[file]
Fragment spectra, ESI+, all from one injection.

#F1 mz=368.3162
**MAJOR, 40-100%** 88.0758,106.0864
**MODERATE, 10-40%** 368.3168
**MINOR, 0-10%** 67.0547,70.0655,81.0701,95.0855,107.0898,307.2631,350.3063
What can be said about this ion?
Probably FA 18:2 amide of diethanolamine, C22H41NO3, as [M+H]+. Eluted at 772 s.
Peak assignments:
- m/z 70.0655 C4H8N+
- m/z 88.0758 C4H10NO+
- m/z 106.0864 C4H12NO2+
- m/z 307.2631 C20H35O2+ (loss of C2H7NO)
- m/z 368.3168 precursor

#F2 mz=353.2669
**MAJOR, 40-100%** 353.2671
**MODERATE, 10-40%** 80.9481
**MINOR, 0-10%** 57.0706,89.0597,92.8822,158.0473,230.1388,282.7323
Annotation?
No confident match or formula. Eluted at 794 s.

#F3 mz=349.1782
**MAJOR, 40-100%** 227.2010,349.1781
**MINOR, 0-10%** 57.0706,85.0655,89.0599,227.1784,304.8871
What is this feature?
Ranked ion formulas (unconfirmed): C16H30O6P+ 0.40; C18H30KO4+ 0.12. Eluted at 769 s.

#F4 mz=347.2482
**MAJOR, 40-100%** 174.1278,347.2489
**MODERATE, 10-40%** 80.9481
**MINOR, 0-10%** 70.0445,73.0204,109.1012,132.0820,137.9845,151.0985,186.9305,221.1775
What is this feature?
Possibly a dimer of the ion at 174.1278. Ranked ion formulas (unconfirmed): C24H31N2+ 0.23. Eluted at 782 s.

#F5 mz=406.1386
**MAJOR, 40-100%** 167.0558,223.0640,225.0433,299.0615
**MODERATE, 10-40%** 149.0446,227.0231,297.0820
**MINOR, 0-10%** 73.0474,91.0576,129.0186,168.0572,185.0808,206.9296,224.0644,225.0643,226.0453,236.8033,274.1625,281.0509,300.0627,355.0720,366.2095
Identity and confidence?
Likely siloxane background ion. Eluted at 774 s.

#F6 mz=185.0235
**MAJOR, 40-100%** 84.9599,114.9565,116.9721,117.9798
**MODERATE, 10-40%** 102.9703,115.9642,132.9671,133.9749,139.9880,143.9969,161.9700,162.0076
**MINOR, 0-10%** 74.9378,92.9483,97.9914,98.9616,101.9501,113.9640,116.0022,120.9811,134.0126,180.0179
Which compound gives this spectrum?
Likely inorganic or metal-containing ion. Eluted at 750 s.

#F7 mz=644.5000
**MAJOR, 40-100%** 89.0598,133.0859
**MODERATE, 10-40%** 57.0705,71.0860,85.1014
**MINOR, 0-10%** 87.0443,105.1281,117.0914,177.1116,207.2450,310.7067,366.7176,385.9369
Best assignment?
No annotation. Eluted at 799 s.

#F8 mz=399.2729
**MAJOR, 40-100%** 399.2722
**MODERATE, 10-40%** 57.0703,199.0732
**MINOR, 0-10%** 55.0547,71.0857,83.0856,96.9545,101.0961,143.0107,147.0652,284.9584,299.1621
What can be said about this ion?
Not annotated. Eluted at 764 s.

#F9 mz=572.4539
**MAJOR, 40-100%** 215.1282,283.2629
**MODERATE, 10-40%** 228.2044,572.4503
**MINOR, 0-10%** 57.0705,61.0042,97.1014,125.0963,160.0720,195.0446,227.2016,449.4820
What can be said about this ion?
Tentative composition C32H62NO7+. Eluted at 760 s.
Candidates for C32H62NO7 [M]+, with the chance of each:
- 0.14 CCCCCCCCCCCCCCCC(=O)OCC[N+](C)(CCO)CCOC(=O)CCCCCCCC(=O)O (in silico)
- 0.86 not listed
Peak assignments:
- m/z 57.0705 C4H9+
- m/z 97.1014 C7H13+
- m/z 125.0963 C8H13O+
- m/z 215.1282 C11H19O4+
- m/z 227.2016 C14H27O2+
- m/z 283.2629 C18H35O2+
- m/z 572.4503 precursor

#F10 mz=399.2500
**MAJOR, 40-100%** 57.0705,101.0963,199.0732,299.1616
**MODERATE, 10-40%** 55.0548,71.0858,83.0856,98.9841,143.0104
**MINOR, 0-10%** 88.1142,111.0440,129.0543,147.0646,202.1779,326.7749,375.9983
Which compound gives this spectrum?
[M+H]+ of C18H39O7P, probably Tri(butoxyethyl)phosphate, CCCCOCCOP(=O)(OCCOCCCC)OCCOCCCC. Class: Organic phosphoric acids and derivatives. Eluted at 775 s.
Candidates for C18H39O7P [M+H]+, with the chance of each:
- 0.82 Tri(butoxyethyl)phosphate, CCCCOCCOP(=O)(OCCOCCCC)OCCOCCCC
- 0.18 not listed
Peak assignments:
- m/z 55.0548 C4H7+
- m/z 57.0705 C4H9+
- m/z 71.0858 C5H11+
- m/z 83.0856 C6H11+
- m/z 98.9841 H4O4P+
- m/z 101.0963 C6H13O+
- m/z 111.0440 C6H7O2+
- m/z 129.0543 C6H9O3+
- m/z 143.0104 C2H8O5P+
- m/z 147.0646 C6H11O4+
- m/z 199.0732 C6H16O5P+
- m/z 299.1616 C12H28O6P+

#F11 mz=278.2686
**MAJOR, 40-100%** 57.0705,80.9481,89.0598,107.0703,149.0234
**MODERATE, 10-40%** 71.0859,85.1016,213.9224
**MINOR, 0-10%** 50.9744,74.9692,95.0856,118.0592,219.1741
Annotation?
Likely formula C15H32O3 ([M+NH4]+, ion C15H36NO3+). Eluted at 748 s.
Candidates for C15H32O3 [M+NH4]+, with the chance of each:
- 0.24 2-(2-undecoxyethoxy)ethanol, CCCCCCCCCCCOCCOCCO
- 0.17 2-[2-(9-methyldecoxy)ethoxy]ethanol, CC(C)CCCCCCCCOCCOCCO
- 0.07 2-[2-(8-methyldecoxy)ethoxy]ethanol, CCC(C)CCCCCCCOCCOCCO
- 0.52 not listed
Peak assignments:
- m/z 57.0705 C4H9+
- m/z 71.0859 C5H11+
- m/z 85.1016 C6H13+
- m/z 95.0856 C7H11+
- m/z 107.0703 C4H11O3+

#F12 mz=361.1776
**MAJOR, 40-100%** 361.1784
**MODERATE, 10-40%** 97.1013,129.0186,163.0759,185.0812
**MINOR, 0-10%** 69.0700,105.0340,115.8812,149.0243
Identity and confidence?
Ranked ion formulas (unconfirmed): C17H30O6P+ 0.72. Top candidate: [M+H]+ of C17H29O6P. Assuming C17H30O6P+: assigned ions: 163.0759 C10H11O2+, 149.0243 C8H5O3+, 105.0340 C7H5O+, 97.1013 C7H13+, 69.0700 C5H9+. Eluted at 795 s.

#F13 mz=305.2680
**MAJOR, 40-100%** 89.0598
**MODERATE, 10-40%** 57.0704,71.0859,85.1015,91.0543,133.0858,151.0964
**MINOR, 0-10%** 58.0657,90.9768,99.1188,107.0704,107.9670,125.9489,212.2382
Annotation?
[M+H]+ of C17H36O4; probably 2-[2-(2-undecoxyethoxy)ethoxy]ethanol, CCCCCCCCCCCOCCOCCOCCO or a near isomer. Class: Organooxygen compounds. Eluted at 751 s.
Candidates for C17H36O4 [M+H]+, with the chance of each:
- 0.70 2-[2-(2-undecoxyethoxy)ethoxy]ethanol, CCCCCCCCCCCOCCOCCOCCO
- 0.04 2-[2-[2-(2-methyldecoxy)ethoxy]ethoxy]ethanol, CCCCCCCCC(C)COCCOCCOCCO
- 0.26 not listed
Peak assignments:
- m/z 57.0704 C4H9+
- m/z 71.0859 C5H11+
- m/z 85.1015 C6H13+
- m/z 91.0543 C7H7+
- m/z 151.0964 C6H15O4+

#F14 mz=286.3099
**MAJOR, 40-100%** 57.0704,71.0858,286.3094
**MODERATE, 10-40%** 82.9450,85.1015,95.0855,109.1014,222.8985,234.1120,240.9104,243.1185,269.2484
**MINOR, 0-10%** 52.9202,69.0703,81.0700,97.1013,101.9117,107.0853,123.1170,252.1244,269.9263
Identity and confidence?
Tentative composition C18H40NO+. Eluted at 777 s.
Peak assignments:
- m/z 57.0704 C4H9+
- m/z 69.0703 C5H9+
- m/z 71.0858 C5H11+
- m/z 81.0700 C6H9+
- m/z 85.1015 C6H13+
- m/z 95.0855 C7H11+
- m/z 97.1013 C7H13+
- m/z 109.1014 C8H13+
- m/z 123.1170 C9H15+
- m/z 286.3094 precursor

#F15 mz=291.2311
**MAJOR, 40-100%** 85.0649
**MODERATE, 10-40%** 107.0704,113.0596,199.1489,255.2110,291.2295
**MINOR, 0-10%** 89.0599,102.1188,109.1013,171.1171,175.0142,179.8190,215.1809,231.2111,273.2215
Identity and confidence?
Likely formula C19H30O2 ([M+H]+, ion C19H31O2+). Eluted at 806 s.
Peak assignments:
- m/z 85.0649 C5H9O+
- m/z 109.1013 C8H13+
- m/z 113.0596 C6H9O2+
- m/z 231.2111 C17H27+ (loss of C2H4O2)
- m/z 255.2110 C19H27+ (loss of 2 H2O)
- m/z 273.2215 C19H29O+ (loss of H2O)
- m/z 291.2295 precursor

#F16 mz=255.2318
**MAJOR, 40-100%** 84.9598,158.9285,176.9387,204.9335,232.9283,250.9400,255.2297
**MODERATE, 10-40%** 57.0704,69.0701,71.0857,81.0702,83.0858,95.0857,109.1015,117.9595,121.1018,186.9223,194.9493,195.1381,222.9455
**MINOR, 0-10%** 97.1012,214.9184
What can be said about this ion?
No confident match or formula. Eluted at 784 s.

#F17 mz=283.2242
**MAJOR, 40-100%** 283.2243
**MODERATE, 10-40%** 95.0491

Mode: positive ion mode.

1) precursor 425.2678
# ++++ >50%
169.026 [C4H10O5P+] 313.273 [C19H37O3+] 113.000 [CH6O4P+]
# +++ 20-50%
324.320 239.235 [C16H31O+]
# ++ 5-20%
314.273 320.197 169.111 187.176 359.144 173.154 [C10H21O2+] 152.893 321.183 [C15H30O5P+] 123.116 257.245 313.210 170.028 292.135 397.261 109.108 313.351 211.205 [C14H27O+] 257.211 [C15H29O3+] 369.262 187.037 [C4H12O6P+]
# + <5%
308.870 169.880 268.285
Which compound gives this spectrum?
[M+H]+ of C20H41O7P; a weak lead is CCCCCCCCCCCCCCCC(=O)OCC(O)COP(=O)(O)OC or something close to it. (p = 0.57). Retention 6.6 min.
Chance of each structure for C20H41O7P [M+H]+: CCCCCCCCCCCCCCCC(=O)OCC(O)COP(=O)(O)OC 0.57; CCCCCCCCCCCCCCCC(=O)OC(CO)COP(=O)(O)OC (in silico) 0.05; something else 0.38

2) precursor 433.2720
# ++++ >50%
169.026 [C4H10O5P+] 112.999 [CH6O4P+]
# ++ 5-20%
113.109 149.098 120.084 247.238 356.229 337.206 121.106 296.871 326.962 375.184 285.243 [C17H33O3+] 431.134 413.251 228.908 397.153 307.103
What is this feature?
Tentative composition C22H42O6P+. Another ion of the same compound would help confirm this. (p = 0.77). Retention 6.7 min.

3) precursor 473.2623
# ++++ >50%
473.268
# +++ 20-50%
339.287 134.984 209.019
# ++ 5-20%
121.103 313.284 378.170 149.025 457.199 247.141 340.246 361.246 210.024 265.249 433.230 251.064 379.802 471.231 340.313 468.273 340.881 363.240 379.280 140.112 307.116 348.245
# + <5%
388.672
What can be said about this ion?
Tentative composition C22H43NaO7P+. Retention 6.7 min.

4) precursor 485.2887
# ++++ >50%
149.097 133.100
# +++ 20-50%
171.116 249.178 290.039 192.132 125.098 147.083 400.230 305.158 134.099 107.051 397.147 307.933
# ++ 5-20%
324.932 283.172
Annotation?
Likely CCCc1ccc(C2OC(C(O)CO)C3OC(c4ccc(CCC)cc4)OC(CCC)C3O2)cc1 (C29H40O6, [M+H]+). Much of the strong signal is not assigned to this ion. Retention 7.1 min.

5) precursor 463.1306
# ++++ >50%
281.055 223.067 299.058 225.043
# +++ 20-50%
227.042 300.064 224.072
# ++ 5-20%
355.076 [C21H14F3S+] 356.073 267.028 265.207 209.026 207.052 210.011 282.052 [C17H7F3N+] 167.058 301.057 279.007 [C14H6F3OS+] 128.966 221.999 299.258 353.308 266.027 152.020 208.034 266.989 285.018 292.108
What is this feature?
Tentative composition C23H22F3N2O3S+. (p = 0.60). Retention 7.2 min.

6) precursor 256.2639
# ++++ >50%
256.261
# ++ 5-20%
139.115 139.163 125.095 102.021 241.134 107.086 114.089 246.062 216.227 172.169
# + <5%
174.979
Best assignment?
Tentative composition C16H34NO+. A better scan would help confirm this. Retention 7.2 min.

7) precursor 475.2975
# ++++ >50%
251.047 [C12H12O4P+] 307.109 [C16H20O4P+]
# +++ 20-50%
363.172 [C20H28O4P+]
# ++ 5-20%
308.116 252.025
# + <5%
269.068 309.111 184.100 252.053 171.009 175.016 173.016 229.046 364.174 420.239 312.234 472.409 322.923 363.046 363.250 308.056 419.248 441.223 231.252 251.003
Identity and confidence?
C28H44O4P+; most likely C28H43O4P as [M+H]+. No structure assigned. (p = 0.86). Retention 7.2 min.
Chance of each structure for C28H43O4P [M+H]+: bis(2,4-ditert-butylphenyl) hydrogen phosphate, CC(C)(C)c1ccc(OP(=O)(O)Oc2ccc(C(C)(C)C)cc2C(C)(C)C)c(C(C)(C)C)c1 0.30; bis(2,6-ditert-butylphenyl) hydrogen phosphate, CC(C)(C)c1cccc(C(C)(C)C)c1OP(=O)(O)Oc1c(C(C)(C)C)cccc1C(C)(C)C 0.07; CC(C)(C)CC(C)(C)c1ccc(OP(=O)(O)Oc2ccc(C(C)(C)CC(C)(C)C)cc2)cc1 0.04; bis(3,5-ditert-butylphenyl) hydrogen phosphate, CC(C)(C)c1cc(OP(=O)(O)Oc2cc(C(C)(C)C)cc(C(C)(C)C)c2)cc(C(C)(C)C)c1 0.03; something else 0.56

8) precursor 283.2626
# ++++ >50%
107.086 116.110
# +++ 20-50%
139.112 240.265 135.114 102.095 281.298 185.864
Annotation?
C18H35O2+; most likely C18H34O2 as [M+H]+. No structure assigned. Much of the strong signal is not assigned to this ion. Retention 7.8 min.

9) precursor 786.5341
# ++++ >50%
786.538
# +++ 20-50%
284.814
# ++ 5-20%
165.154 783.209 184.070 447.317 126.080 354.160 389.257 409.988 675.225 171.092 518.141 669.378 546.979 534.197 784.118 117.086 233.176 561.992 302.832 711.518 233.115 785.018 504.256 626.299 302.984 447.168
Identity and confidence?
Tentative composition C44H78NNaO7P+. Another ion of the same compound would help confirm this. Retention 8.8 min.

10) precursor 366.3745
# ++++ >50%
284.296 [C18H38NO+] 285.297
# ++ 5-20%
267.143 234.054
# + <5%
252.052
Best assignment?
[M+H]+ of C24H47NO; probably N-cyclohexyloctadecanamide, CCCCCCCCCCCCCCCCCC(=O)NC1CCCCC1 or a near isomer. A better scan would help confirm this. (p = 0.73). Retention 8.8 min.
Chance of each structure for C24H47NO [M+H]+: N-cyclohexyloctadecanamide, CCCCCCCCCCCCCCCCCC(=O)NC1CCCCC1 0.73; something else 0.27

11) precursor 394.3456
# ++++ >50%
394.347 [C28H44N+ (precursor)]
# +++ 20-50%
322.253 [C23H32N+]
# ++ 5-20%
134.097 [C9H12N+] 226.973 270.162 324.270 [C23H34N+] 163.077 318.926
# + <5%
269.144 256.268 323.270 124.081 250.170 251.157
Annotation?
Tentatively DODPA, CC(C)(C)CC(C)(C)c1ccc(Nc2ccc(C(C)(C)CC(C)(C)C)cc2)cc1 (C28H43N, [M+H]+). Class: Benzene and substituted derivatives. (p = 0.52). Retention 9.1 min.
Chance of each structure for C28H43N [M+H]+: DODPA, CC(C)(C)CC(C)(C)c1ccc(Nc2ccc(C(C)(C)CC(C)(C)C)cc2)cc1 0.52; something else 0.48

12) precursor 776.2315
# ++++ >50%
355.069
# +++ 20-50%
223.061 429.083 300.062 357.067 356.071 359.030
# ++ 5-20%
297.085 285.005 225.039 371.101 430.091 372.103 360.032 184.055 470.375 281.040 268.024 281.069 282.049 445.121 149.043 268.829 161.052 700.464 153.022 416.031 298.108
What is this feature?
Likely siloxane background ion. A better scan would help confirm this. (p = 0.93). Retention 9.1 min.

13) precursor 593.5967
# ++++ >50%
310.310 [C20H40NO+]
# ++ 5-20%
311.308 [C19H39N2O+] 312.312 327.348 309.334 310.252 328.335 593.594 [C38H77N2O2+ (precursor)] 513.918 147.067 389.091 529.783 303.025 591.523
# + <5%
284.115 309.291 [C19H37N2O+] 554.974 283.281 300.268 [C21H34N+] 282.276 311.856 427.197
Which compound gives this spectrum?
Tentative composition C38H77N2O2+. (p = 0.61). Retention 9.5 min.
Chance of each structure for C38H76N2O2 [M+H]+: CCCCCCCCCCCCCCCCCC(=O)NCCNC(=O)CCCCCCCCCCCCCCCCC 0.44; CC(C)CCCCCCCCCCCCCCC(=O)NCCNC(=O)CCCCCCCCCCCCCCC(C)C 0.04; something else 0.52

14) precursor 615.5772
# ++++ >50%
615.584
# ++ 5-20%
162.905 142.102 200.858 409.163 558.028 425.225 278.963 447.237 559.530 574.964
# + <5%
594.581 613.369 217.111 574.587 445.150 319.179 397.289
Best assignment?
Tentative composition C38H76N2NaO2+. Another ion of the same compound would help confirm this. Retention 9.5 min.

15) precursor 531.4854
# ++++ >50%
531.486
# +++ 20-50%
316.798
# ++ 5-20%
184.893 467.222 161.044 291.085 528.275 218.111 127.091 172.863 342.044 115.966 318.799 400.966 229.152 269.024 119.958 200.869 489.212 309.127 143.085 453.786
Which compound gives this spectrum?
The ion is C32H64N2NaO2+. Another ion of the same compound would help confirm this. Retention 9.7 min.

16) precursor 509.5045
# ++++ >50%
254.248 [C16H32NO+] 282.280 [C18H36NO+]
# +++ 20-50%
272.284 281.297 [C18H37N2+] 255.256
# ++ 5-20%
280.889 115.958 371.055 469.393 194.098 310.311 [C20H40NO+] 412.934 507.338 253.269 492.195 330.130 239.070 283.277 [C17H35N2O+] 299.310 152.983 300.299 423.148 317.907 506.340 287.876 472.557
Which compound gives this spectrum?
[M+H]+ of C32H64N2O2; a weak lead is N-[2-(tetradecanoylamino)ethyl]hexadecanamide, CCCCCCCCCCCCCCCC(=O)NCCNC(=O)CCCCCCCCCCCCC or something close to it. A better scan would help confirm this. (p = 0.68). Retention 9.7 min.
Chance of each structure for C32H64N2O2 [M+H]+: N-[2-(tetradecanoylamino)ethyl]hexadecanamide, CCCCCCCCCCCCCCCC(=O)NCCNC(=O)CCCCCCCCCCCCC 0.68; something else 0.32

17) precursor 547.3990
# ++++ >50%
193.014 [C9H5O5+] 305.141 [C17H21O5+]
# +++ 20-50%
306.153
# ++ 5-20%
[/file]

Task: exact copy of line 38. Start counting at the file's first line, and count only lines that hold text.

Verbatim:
**MAJOR, 40-100%** 84.9599,114.9565,116.9721,117.9798